When Field and Stream magazine asked Trump [20] if he believed the federal government should relinquish control over the sprawling public lands it manages, Trump rejected the idea in terms reminiscent of Roosevelt:

I don’t like the idea because I want to keep the lands great, and you don’t know what the state is going to do. I mean, are they going to sell if they get into a little bit of trouble? And I don’t think it’s something that should be sold. We have to be great stewards of this land. This is magnificent land. And we have to be great stewards of this land.

Trump’s big government agenda is inspired—either consciously or not—by a nationalist ideology that prioritizes the perceived needs of the national collective over individual rights.

Compare his inaugural speech [21] to Reagan’s [22]. Predictably, both addresses are peppered with references to the nation, America and Americans, and “the people.” But Reagan’s also alluded to individuals five times and freedom and liberty a combined 11 times. Trump had no mention of individuals or liberty and his speech contained just one instance of the word freedom—which was quickly followed by language about flag-saluting. (Remember, this is the guy who called for [23] a year in jail or even loss of citizenship for flag burning—far beyond what any other conservative has ever suggested.)

Many of the themes of Trump’s inauguration speech [21]—his insistence on national solidarity, rejection of globalism, and demand for total patriotism—channel Roosevelt. For example, in his 1916 book, Fear God and Take Your Own Part [24], Roosevelt stressed the need for national “solidarity,” ridiculed “flabby cosmopolitanism,” and declared that “patriotism must be the very fiber of our being.”

It is tempting to see Trump’s nationalism as a foreign import that is of a recent vintage, but the reality is that his ideology—good, bad, ugly, or some combination of all three—is more deeply rooted in the American experience than many would care to admit.

Stephen Beale is a freelance writer based in Providence, RI.

49 Comments (Open | Close)

49 Comments To "Is Trump the New Teddy Roosevelt?"

#1 Comment By Larry Wade On March 19, 2017 @ 11:20 pm

Uh, no. Teddy wrote 40 books. Trump has never read one.

#2 Comment By ReallyTAC On March 19, 2017 @ 11:55 pm

In the barest of wikipedia research that this writer apparently did about Roosevelt, did he just decide to gloss over Teddy’s actual history and context so that he could somehow find the overlap on military spending?

Roosevelt would have smacked, and I mean literally smacked Trump, as the worst of the trust funded corrupt individuals who he fought against. Roosevelt fought for the common man by making policies that helped them, not the rich. He made the environment better. And he worked with other nations and built alliances. The 1905 Nobel Peace Prize was given to Teddy for his work in negotiating the treaty for the Russo-Japanese war. Trump can barely spell out a tweet that further strains our international alliances.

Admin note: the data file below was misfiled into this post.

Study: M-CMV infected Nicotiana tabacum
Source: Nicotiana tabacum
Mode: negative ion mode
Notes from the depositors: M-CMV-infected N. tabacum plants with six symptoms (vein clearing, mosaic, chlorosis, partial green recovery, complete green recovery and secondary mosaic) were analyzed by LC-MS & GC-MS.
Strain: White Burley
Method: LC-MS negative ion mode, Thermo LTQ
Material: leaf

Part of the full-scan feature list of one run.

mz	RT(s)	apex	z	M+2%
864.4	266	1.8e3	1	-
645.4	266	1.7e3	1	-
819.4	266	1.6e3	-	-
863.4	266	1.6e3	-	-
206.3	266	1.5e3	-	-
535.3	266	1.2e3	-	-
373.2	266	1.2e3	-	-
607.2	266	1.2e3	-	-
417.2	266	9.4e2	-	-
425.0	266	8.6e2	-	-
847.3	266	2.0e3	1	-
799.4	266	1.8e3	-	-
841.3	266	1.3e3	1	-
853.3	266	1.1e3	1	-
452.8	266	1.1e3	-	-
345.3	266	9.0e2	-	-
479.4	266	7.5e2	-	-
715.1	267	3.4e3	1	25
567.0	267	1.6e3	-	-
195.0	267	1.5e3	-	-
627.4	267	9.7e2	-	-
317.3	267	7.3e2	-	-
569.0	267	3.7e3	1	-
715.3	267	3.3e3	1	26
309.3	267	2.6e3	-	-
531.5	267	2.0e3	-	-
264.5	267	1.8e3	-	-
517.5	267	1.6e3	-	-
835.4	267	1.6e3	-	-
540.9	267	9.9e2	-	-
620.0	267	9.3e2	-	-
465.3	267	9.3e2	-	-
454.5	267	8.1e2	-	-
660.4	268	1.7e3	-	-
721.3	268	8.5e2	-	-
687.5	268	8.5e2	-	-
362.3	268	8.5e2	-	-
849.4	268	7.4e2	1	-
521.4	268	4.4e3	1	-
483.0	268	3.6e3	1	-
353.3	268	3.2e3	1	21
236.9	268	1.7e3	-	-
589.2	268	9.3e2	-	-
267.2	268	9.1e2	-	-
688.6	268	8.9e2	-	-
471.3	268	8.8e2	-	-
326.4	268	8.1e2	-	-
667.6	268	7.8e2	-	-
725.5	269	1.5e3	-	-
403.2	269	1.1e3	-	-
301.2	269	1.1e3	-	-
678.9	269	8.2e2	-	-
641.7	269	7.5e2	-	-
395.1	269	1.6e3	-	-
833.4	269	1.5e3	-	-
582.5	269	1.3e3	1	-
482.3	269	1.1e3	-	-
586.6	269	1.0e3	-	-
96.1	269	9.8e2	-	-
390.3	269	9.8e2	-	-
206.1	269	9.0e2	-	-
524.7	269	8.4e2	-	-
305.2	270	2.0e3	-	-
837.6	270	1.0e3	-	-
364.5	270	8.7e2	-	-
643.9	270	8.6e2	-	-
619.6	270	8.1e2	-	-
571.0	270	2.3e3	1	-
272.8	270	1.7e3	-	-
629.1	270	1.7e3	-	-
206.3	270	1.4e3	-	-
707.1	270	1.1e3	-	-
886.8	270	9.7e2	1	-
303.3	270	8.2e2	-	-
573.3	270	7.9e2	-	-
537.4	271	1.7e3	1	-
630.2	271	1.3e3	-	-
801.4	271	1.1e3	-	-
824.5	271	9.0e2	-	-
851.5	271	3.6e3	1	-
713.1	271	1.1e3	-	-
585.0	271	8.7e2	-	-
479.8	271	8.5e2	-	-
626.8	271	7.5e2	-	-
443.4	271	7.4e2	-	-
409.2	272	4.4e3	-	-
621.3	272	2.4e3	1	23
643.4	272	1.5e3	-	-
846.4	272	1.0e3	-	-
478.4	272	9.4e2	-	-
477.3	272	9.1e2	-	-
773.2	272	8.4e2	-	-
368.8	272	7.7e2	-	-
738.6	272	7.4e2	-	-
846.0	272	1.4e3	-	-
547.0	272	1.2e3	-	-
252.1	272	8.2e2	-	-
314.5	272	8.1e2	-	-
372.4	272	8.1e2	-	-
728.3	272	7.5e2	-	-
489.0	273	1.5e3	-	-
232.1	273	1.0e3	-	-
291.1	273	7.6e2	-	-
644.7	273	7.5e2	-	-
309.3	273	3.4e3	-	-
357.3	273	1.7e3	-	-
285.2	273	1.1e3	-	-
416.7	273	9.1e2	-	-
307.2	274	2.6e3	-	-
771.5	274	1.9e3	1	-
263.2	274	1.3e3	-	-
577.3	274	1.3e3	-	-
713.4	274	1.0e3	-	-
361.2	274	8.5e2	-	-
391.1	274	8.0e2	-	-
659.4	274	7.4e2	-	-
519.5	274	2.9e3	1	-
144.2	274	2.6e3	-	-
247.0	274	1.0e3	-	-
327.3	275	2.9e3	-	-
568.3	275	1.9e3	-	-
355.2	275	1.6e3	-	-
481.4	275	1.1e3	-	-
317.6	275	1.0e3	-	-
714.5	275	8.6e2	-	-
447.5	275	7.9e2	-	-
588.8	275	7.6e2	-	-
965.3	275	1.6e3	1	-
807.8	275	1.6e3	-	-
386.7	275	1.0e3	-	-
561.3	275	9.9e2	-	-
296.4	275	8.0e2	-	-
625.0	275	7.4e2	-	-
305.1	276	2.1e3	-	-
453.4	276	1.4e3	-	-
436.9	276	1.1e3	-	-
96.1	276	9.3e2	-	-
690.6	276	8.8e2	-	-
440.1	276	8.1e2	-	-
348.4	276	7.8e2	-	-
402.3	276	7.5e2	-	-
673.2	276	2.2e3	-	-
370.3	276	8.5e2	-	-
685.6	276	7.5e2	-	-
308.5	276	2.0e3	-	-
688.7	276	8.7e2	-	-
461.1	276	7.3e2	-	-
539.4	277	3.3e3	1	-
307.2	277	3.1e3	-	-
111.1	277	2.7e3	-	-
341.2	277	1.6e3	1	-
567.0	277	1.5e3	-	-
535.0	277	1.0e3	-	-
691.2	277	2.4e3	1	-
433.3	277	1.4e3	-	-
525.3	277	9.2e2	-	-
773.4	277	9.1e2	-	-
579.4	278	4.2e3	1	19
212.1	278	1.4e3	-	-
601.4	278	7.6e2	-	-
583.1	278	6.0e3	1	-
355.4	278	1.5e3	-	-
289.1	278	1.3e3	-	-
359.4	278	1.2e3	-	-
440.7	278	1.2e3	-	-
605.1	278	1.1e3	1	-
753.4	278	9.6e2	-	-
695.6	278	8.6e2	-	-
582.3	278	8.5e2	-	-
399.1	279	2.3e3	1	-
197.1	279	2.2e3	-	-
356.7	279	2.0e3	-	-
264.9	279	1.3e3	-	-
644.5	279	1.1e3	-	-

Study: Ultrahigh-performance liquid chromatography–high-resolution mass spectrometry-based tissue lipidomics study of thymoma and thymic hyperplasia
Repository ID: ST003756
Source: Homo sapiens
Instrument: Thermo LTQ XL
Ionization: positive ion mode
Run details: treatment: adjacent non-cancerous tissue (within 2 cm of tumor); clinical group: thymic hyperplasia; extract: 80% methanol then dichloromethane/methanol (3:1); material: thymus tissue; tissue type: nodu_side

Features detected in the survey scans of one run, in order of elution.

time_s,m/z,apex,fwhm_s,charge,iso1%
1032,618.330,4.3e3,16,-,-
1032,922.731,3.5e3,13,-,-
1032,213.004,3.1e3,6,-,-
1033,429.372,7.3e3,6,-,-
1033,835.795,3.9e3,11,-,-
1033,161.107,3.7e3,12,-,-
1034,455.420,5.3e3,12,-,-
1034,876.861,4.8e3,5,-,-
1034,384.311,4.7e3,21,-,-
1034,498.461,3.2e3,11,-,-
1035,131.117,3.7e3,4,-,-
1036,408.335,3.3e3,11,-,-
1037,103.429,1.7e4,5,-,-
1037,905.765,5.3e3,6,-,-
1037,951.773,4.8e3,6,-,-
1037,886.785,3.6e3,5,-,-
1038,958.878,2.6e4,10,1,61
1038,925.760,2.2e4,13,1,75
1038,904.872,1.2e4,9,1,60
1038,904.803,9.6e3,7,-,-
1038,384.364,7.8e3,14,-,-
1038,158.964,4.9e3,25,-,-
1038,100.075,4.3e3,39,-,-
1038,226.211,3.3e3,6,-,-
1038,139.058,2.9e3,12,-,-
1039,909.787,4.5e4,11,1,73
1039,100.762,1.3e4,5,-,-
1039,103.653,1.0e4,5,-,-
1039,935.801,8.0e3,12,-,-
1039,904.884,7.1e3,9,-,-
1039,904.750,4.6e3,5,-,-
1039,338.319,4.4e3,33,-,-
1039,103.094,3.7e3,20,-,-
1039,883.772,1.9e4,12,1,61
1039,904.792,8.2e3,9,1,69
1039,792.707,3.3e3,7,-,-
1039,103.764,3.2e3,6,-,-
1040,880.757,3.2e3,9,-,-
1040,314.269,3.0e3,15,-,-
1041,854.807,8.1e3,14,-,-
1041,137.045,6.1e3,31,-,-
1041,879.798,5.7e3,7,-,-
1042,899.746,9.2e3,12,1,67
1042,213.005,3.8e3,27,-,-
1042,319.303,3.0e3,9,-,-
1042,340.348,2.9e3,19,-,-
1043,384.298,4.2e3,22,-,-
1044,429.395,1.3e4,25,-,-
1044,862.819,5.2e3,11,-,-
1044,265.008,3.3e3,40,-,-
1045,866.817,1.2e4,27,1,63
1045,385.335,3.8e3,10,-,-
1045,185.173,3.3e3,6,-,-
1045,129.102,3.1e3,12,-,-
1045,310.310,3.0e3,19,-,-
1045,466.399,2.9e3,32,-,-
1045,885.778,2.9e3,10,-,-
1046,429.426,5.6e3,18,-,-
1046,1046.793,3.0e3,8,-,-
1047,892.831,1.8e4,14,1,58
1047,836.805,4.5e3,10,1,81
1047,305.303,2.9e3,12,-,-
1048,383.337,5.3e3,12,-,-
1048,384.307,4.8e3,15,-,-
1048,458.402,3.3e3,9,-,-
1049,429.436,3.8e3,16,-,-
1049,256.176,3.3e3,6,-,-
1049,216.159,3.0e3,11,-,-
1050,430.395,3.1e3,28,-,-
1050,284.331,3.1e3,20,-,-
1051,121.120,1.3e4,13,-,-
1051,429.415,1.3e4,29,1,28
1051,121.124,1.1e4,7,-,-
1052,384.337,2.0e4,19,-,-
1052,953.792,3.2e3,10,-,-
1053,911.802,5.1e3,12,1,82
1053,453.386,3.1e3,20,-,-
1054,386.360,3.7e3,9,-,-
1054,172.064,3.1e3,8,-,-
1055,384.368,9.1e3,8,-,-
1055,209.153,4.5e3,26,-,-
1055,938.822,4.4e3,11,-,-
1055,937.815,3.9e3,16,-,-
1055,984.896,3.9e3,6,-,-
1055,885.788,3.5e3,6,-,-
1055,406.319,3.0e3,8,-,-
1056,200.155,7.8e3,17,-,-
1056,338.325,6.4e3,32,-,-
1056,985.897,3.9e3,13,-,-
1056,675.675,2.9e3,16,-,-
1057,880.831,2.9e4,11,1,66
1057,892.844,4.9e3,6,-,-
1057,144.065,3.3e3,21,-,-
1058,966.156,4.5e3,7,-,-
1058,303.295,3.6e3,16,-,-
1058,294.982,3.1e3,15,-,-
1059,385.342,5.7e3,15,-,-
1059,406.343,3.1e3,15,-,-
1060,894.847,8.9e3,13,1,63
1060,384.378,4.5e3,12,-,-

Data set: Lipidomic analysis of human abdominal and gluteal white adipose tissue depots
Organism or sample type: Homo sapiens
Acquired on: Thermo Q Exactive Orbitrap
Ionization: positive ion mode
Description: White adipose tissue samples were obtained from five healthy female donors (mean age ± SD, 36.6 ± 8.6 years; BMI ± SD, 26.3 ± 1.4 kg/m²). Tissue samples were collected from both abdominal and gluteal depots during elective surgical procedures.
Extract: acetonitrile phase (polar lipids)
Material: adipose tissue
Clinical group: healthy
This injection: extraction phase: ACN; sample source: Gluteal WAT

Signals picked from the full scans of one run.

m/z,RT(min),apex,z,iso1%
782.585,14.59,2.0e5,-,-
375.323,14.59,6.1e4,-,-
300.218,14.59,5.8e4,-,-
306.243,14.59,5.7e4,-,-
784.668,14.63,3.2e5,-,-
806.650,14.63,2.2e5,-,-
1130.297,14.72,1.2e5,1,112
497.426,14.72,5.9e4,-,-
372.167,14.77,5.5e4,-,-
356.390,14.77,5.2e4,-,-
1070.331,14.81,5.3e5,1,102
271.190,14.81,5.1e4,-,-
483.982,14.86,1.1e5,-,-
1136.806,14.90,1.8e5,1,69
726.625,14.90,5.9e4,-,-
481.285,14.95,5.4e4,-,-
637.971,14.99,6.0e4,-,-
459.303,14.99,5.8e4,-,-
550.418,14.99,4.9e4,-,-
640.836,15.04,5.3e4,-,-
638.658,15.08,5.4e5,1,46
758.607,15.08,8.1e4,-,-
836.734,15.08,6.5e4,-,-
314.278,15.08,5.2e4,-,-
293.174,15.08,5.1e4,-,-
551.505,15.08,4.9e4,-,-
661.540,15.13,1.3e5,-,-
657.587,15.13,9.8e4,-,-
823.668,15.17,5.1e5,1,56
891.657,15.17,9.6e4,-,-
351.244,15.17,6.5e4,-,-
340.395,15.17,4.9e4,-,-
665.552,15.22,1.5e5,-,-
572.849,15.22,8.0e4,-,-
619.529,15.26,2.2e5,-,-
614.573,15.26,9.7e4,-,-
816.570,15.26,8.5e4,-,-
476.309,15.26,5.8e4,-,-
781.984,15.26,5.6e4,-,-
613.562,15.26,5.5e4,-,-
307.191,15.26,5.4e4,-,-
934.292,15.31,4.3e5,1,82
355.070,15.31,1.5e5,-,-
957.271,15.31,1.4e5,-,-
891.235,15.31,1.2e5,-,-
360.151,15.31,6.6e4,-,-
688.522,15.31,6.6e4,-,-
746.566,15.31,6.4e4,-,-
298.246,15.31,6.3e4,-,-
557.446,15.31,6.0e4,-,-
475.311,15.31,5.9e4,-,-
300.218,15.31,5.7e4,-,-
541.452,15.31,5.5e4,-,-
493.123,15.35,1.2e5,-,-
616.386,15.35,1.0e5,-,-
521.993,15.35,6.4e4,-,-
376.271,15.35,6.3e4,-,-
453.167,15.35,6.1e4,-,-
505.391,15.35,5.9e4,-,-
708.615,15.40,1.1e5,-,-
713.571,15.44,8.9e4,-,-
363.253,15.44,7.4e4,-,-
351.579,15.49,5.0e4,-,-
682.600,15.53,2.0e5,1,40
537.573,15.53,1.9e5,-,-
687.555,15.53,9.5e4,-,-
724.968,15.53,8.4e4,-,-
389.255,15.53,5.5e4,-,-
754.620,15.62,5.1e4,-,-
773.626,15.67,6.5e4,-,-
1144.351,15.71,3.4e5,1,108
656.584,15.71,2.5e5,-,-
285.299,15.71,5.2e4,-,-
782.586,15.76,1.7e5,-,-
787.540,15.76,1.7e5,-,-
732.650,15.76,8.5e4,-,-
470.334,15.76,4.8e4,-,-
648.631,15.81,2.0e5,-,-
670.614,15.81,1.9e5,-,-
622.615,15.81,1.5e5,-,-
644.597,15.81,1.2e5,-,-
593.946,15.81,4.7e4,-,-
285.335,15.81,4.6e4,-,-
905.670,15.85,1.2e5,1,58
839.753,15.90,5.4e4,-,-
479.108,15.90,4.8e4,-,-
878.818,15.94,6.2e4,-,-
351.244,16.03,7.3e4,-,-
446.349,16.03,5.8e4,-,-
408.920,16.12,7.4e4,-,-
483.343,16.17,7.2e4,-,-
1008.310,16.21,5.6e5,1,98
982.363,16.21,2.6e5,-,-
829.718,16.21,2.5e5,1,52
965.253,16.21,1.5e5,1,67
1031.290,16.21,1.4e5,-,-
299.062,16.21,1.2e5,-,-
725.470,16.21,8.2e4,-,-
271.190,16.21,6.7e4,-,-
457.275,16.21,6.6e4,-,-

Not even getting into the vast personal character difference between the two. Lets just point out that Roosevelt was shot while giving a speech, then finished it before seeing a doctor. Trump cannot even give an interview to critical media before whining that it is unfair.

#3 Comment By Balconesfault On March 20, 2017 @ 4:48 am

Teddy was the founder of the environmental movement within the Republican Party. Trump looks to be the mortician.

He can say whatever he wants to Field and Stream … his appointments and budget speak much louder.

#4 Comment By Al Strickland On March 20, 2017 @ 9:21 am

Is Trump the New Teddy Roosevelt? The answer is ‘No.’ Not even close. Teddy did not have Donald’s propensity to say outrageous things. Don’t forget ‘saying’ implies believing. Donald takes every opportunity to use the Presidency for profit. Donald is charging the Secret Service to travel on his private jet. Did Teddy ever call the press ‘fake news’?

#5 Comment By American Liberal On March 20, 2017 @ 9:34 am

TR is rolling on his grave right now.

#6 Comment By victory over eurasia On March 20, 2017 @ 10:15 am

bi-pedal humanoid – check
owns home in NY – check

OK, that’s about the end of the similarities……

#7 Comment By John Gruskos On March 20, 2017 @ 10:51 am

If Trump fulfills his campaign promises, he will be a much better president than TR.

TR talked about immigration restriction, but it wasn’t seriously implemented until the time of Harding and Coolidge.

TR talked like an American nationalism, but his actions were imperialist. From the perspective of American ethno-nationalism, the Spanish-American war and TR’s various interventions in Latin America and Asia were pointless, and the annexation of Hawaii, Samoa, Puerto Rico, Guam and the Philippines was pernicious.

TR’s true greatness was as a historian, especially The Winning of the West.

#8 Comment By grumpy realist On March 20, 2017 @ 11:40 am

No, Trump is not the new Teddy Roosevelt. Unless you think that Teddy Roosevelt is an adulterous, fast-talking con man marinated in corruption and a constant liar.

#9 Comment By Nicholas Needlefoot On March 20, 2017 @ 12:01 pm

I love TAC but this is one of those articles that needs to have a “mercy rule” for critical comments. Trump is not fit to shine the shoes of TR.

#10 Comment By cdugga On March 20, 2017 @ 12:09 pm